Members of the Class of 2013 are facing a tough job market, but they shouldn't expect much sympathy from older friends and family members. Learn more.
Unemployment among young Americans remains in the double digits, but members of the Class of 2013 who are entering this tough job market shouldn’t expect much sympathy from the senior citizens in their lives.
Older Americans appear to take the toughest line on unemployment, according to a new study from Spectrem’s Millionaire Corner that examines the attitudes and behaviors of investors from a range of wealth levels.
More than three-fourths of investors ages 65 and older across wealth levels – believe the unemployed “should work part-time while looking for work full-time,” according to our first quarter study on changing investor attitudes and behaviors. Younger investors are less likely to advocate a part-time job for those looking for work.
A similar share of older investors across all age levels believe “the unemployed should do more to invest in themselves through additional job training and education.” Roughly half of investors in their mid-40s and younger agree with this point of view.
More than two-thirds of the senior citizens indicate the unemployed should lower their job expectations, indicating “the unemployed should take a lesser position that they are used to.” Younger investors – including 51 percent of those with $100,000 up to $1 million to invest – are less likely to agree.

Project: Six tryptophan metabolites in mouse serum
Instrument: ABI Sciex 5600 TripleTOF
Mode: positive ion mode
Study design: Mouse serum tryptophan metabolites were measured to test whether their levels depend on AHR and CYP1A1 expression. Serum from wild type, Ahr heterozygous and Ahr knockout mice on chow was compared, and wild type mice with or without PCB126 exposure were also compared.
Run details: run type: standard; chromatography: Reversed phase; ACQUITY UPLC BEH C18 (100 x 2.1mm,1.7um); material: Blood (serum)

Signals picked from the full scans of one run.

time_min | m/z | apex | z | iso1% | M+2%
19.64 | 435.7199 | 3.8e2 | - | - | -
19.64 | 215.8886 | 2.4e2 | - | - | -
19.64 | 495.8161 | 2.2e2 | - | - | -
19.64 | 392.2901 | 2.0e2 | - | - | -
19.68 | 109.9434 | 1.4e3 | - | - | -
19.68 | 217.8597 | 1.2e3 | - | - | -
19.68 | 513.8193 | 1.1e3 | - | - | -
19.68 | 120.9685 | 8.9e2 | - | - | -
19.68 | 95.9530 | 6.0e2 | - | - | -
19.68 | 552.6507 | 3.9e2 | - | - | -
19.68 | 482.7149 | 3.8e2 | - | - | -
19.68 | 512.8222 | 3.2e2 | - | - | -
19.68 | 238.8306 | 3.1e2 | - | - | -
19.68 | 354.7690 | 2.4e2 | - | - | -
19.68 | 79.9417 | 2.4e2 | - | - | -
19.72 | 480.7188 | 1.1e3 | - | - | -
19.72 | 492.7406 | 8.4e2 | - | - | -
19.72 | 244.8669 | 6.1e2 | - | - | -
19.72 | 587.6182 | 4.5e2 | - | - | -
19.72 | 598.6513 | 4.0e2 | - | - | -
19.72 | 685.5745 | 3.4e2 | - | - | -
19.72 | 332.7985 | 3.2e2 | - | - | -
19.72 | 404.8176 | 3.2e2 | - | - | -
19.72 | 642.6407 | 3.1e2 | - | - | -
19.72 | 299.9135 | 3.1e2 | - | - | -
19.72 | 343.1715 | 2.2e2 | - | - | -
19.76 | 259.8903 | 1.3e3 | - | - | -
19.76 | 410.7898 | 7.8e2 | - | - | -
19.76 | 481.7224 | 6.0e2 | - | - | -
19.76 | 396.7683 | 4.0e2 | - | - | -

How do working millennials feel about their career prospects? Click here to find out.
Older and younger Americans may argue the best job search strategies, but it’s clear that many recent college grads are struggling to find work. Men earning a bachelor’s degree in 2011 had an unemployment rate of 16.1 percent in October 2011, roughly two times the national average, according data released in April from the U.S. Bureau of Labor Statistics. Their female counterparts had an 11.2 percent jobless rate.
Members of the Class of 2011 were most likely to find jobs in educational services (20 percent) or health care and social assistance (18 percent), the BLS reported. This year, employers will most likely be filling jobs in information technology and customer service, according to an April survey from the online jobsite Career Builder. Other hot job sectors for young grads are finance and accounting, sales, business development and health care.
Learn more about the job market facing members of the class of 2013 by clicking here.